WAUSAU - One Wausau nursing home pulls out all the stops for one woman's very special birthday.
"I can remember many years ago, when she was around in her forties, she says, ‘Don, I'm not going to live long.' And I say, ‘Mom, I will be at your 100th birthday party'" recalls Donald Koy, Martha Koy's son.
Friday was a special day for Martha and her family. She turned 100. But Martha's age isn't what brought her friends and caretakers at the Mount View Care Center together: it was Martha herself.
"She's just always been full of life and spunk, and pizazz, and always has to dress nice, and always has to have her coffee right away in the morning," says Erika Degroot, one of Martha's caretakers.
Martha may be queen for the day. But Erika Degroot and other caretakers say she reigns supreme everyday.
"She's always making sure we're okay. I mean, this woman's 100 years old and has totally earned the right for us to just care for her and she still cares for us, and pats us on the arm, and pats us on the back, and are you okay, and why don't you sit down and have coffee with me, or you're working too hard," says Erika.
Donald Koy told the staff he wanted to throw his mother a birthday party. The staff jumped right in to help plan. This made the celebration extra special.
"Many residents, you know, I'm sure they don't like to be in a nursing home. My mother loves it," Koy says.
Martha and her partygoers released 100 balloons in honor of Martha's twin sister, Monica, who was also a resident at Mount View Care Center. She died 3 years ago.
"We wanted Martha to have a way to honor her twin. So we thought, 'Why don't we do a balloon release and let Martha release a couple of balloons for her sister? And then we're like, 'You know what? She's 100. Let's get a hundred balloons and let everybody put balloons out' because we all knew Monica as well, and the whole family's here," Degroot adds.
One hundred balloons for one hundred years. The secret to making every one of those years count is simple.
RHINELANDER - Building a robot may seem like a pretty lofty summer camp goal, but teens in the Northwoods love the technological challenge.
It's all part of a summer camp that's heavy on science and social interaction.
13-year-old Sean Timm says the eight day robotics camp at Nicolet College mixed the best of both worlds.
"I like technology a lot more than I do outside stuff," Timm said. "It's kind of nice to have technology like drones to bring me outside. It's really fun."
Camp Instructor, Mike Wojtusik has many years of experience as a technology education teacher and robotics advisor. He wants kids to see the importance in learning these skills.
"The kids are getting experience from a mechanical engineering side, electrical engineering side, design, prototyping," said Wojtusik. "We try and cover as much as we can about the whole entire system."
Learning about robotics isn't the only thing these students do. Some of them are also exercising skills they'll need in the future.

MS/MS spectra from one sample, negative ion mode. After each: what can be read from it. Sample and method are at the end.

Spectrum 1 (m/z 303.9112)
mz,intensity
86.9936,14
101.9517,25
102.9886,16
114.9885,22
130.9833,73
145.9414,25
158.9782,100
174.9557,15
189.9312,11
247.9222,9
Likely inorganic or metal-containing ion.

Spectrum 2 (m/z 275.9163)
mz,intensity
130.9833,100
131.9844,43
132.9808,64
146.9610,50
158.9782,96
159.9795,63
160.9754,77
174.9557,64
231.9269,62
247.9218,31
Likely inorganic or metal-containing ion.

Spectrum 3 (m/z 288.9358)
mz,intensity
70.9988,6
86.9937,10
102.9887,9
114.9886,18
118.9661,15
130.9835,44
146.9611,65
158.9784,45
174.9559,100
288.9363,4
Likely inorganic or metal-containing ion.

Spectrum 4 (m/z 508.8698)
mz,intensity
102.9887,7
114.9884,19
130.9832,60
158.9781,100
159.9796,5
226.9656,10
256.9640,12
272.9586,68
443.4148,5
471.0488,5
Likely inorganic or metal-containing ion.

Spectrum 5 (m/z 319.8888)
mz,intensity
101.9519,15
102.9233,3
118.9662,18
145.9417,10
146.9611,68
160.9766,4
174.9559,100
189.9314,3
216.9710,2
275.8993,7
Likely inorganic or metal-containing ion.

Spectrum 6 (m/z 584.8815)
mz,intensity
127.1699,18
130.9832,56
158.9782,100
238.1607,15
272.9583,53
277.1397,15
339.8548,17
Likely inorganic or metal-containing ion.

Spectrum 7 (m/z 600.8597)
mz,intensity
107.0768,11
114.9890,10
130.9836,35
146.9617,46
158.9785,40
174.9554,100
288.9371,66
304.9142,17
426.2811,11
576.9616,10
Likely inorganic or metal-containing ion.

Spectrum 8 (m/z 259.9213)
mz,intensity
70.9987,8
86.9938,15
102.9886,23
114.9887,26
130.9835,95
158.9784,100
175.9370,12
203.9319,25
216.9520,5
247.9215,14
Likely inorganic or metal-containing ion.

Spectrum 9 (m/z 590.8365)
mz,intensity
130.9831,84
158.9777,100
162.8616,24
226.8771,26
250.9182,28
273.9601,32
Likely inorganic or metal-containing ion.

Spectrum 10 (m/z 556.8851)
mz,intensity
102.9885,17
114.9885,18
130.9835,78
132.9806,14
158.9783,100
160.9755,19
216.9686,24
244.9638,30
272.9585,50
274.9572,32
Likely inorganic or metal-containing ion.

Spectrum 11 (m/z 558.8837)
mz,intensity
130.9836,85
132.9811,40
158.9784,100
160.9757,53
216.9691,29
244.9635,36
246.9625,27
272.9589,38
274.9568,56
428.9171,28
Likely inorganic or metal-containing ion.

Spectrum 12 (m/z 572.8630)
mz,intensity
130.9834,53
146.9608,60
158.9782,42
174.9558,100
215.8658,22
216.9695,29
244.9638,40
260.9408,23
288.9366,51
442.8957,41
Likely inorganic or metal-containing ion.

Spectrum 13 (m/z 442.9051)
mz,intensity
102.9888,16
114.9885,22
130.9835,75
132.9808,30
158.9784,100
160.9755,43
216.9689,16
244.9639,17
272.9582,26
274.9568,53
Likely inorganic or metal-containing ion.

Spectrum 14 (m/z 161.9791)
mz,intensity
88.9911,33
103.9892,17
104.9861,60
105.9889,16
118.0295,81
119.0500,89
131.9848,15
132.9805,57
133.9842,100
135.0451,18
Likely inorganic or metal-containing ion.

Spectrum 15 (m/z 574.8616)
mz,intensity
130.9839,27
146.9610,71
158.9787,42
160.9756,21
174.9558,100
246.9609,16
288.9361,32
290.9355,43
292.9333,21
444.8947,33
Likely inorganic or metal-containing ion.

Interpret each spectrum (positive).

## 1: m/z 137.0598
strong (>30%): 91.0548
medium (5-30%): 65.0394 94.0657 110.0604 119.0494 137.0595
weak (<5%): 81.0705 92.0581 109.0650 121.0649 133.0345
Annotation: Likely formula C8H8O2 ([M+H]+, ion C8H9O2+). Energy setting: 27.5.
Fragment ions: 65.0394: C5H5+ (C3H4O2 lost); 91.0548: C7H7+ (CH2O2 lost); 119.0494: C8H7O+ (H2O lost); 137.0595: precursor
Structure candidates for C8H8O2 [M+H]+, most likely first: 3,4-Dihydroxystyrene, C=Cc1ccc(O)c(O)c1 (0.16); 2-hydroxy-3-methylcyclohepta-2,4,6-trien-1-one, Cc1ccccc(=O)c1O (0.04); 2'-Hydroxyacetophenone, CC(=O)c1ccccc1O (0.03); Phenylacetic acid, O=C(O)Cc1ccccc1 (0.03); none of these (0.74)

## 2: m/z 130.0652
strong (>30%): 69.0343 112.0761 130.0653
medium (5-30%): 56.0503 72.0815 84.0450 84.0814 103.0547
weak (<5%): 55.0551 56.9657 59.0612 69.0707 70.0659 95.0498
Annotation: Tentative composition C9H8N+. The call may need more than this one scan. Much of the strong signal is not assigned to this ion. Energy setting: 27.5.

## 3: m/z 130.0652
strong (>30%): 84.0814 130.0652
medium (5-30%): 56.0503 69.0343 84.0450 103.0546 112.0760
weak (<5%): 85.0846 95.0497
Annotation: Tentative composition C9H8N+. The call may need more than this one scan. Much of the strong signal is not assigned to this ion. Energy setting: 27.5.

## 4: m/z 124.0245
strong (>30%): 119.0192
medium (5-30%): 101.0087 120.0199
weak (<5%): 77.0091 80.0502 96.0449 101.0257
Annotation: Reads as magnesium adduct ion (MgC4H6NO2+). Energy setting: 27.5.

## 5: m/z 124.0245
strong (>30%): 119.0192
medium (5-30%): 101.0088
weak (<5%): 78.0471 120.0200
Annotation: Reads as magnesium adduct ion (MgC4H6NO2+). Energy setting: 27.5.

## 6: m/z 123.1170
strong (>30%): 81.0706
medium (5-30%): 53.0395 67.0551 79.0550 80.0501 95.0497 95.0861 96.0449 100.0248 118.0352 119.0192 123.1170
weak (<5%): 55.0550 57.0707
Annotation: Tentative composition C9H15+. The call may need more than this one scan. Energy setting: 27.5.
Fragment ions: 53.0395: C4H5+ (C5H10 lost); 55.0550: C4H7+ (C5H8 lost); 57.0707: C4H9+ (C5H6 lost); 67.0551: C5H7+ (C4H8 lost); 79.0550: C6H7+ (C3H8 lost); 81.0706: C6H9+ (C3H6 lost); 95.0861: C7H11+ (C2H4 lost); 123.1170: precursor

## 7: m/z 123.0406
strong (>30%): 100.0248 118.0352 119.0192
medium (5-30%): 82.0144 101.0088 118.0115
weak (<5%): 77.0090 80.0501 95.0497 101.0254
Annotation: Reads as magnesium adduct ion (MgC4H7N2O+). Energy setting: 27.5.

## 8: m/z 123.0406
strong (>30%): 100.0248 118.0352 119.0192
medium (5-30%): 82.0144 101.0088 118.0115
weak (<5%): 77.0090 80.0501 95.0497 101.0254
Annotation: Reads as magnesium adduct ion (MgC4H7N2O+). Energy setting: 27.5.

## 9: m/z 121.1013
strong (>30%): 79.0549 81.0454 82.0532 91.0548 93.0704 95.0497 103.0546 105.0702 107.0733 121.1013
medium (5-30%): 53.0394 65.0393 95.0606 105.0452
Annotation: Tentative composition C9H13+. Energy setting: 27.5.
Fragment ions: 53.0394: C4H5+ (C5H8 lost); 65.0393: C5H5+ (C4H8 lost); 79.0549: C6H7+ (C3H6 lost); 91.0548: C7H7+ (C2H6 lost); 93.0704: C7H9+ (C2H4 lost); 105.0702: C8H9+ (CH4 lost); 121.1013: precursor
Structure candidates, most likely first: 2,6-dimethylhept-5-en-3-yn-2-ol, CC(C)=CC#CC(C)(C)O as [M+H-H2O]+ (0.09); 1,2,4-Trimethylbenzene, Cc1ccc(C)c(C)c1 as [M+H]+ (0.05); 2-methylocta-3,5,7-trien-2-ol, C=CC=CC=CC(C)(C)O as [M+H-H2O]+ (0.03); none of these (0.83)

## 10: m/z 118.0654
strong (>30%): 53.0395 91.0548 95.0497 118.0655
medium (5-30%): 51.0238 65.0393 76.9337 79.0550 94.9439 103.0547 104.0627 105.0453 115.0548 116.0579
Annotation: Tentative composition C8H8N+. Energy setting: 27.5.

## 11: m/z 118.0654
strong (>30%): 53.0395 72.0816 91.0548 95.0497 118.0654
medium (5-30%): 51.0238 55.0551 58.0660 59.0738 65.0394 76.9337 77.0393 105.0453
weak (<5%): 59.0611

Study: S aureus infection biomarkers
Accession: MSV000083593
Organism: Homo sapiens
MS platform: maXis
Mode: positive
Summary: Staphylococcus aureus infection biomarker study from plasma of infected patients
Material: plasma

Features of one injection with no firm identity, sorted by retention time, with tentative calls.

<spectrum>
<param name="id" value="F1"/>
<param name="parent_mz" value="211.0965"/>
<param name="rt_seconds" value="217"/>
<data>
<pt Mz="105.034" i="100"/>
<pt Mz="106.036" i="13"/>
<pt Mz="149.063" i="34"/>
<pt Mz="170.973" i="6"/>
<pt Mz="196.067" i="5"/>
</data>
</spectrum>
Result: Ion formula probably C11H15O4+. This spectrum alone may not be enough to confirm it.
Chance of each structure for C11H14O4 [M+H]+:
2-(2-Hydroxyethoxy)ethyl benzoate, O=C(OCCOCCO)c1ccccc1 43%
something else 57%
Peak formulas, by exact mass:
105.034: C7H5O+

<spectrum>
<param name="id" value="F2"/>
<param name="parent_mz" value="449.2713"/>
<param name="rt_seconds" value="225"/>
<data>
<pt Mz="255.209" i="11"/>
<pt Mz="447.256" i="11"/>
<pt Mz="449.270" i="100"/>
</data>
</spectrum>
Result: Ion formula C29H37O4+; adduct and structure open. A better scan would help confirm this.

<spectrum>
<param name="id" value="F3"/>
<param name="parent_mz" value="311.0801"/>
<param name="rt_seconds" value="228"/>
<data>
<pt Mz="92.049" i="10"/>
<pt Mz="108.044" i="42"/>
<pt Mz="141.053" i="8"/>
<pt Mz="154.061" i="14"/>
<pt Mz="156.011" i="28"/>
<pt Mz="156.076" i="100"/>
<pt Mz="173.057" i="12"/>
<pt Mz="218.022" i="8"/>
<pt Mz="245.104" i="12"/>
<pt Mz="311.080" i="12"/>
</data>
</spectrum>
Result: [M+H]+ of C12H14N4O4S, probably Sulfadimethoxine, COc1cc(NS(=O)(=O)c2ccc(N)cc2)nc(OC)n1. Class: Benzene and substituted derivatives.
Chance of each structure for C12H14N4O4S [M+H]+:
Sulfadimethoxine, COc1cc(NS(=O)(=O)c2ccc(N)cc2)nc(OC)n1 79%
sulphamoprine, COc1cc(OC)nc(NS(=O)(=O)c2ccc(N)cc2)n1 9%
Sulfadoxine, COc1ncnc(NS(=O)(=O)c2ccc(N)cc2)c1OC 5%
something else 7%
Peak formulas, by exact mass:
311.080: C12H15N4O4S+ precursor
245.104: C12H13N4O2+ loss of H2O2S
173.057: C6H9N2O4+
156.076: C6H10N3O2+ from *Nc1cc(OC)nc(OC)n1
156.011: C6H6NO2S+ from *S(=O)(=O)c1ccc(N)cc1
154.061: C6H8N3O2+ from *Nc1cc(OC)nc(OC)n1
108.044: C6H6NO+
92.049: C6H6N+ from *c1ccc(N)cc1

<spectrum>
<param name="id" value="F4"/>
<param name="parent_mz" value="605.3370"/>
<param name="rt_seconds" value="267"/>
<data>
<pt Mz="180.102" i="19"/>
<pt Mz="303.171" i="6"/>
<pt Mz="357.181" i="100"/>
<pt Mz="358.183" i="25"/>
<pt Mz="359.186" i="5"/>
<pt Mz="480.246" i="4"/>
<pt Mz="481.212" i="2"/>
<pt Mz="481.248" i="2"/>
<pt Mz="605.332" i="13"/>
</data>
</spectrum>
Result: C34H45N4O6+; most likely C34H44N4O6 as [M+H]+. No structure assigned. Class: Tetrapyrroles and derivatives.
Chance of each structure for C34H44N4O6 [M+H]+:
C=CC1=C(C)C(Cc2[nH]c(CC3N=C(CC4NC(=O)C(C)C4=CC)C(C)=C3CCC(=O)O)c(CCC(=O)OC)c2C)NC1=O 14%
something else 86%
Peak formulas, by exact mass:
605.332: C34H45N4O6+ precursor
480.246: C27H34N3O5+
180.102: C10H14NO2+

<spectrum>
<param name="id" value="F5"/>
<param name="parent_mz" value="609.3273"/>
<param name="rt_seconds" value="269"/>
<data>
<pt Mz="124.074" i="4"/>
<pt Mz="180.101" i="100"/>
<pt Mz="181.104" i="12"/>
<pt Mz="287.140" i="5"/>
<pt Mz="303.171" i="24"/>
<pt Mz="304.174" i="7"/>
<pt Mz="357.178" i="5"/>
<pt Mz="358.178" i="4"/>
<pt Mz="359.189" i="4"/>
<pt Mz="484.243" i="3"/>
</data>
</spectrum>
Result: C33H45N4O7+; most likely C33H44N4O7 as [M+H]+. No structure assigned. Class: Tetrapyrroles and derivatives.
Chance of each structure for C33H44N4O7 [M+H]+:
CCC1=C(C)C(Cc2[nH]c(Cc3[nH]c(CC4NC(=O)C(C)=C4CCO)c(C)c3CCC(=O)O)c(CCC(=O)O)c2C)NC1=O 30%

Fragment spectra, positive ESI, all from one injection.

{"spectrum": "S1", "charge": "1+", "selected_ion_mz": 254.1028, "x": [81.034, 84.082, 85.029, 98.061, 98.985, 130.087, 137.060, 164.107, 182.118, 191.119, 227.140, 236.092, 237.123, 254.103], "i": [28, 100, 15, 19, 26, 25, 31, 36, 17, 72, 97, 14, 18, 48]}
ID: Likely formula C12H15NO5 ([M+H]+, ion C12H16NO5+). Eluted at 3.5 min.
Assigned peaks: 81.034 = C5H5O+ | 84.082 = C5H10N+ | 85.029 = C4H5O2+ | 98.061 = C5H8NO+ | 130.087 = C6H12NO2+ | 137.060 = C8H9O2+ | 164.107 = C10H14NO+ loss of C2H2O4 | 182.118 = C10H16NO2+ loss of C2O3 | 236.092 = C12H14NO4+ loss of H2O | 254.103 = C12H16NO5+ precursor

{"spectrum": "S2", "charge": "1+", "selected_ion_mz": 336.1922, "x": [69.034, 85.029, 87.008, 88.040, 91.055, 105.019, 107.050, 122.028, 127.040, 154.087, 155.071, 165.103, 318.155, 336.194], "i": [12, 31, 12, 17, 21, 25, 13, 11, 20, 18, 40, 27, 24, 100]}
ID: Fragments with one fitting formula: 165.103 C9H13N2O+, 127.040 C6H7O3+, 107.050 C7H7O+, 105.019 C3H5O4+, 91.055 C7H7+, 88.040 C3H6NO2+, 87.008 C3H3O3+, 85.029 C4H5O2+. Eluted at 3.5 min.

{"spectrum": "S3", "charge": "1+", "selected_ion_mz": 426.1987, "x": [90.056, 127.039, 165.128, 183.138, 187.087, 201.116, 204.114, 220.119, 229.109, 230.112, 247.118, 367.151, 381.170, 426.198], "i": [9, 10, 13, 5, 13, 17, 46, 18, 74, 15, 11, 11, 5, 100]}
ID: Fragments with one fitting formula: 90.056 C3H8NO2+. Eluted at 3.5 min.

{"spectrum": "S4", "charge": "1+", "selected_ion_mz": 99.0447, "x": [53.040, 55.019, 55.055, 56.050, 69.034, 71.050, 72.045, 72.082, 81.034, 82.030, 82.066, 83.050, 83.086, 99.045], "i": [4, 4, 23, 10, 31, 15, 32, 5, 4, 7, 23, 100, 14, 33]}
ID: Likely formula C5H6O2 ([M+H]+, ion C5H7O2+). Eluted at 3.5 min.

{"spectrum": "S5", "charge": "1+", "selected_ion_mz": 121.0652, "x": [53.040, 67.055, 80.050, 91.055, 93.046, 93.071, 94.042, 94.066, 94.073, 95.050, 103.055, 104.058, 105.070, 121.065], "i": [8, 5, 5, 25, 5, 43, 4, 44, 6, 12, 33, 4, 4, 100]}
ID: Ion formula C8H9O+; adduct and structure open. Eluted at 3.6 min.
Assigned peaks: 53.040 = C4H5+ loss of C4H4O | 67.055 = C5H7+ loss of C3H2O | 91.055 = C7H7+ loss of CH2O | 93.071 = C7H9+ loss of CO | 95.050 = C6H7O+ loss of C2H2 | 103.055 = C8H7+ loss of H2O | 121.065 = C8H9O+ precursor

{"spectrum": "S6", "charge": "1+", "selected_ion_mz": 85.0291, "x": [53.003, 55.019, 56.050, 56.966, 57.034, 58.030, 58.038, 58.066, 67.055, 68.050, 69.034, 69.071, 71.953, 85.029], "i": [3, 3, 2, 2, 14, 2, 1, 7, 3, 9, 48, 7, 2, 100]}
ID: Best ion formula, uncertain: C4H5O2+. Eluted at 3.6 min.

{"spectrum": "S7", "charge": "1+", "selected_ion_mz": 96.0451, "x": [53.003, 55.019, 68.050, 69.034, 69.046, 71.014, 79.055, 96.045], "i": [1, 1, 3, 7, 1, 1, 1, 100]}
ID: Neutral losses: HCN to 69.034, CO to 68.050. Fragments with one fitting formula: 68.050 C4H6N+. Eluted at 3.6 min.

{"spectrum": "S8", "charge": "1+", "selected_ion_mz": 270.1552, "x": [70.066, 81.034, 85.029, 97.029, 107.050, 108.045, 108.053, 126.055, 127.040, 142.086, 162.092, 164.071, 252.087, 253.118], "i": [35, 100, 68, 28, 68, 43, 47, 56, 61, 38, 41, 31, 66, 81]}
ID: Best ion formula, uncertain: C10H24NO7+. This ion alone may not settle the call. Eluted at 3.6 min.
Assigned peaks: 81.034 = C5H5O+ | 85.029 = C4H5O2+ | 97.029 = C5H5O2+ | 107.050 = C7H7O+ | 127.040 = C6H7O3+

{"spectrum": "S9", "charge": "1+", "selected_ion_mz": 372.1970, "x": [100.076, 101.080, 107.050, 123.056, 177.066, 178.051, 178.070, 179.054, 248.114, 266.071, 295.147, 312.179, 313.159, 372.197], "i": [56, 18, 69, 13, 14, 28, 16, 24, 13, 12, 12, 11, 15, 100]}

"I think it's a great experience for them to understand what really goes on in the real world as far as a career," Wojtusik said.
Certain careers that often require teamwork.
"Challenging part is working with a team because you don't always agree on the same thing," said 12-year-old Louis Malais. "When you build a robot you do the most teamwork than I think in any other job."
As their final project, students design and build their own version of a remote control robot.
They are required to work in teams to sketch a vision, make prototypes and design a working model with aluminum.
"It's not just you know operating a piece of machinery, it's learning how that machinery is put together," Wojtusik said.
Students are piecing together machines and building future careers at the same time.
"If I were to get an opportunity to do something like this in the future, I would definitely take it," Timm said.
Throughout the course of the camp, students were exposed to prototyping, brainstorming, modeling, safety and sketching.
The last day of the robotics camp is scheduled to be Thursday, July 28.
WISCONSIN - Mud, debris, and damaged property still cover parts of Northern Iron County after a storm ripped through there more than two weeks ago.
The lack of money to repair certain areas is largely keeping the rebuilding process from getting started.
That's why the Federal Emergency Management Agency came to Iron County Tuesday.
It surveyed the damage because of its severity and the extreme costs to fix.
"Really if it's beyond the scope of local jurisdiction, and even the states that respond," said FEMA External Affairs Officer Troy Christensen.
Wisconsin Emergency Management currently believes the damage caused by the mid-July storm is around $38 million across 10 counties and Bad River Reservation. Around $15 million of that happened in Iron County.
FEMA relies on local government like the ones in Iron County to help it assess damage.
"They have sights selected so they will be showing us a lot of these sights." Said Christensen.
Those sights included multiple towns, Saxon Harbor, and crumbled highways.
This week Iron County gave its damage estimates to FEMA.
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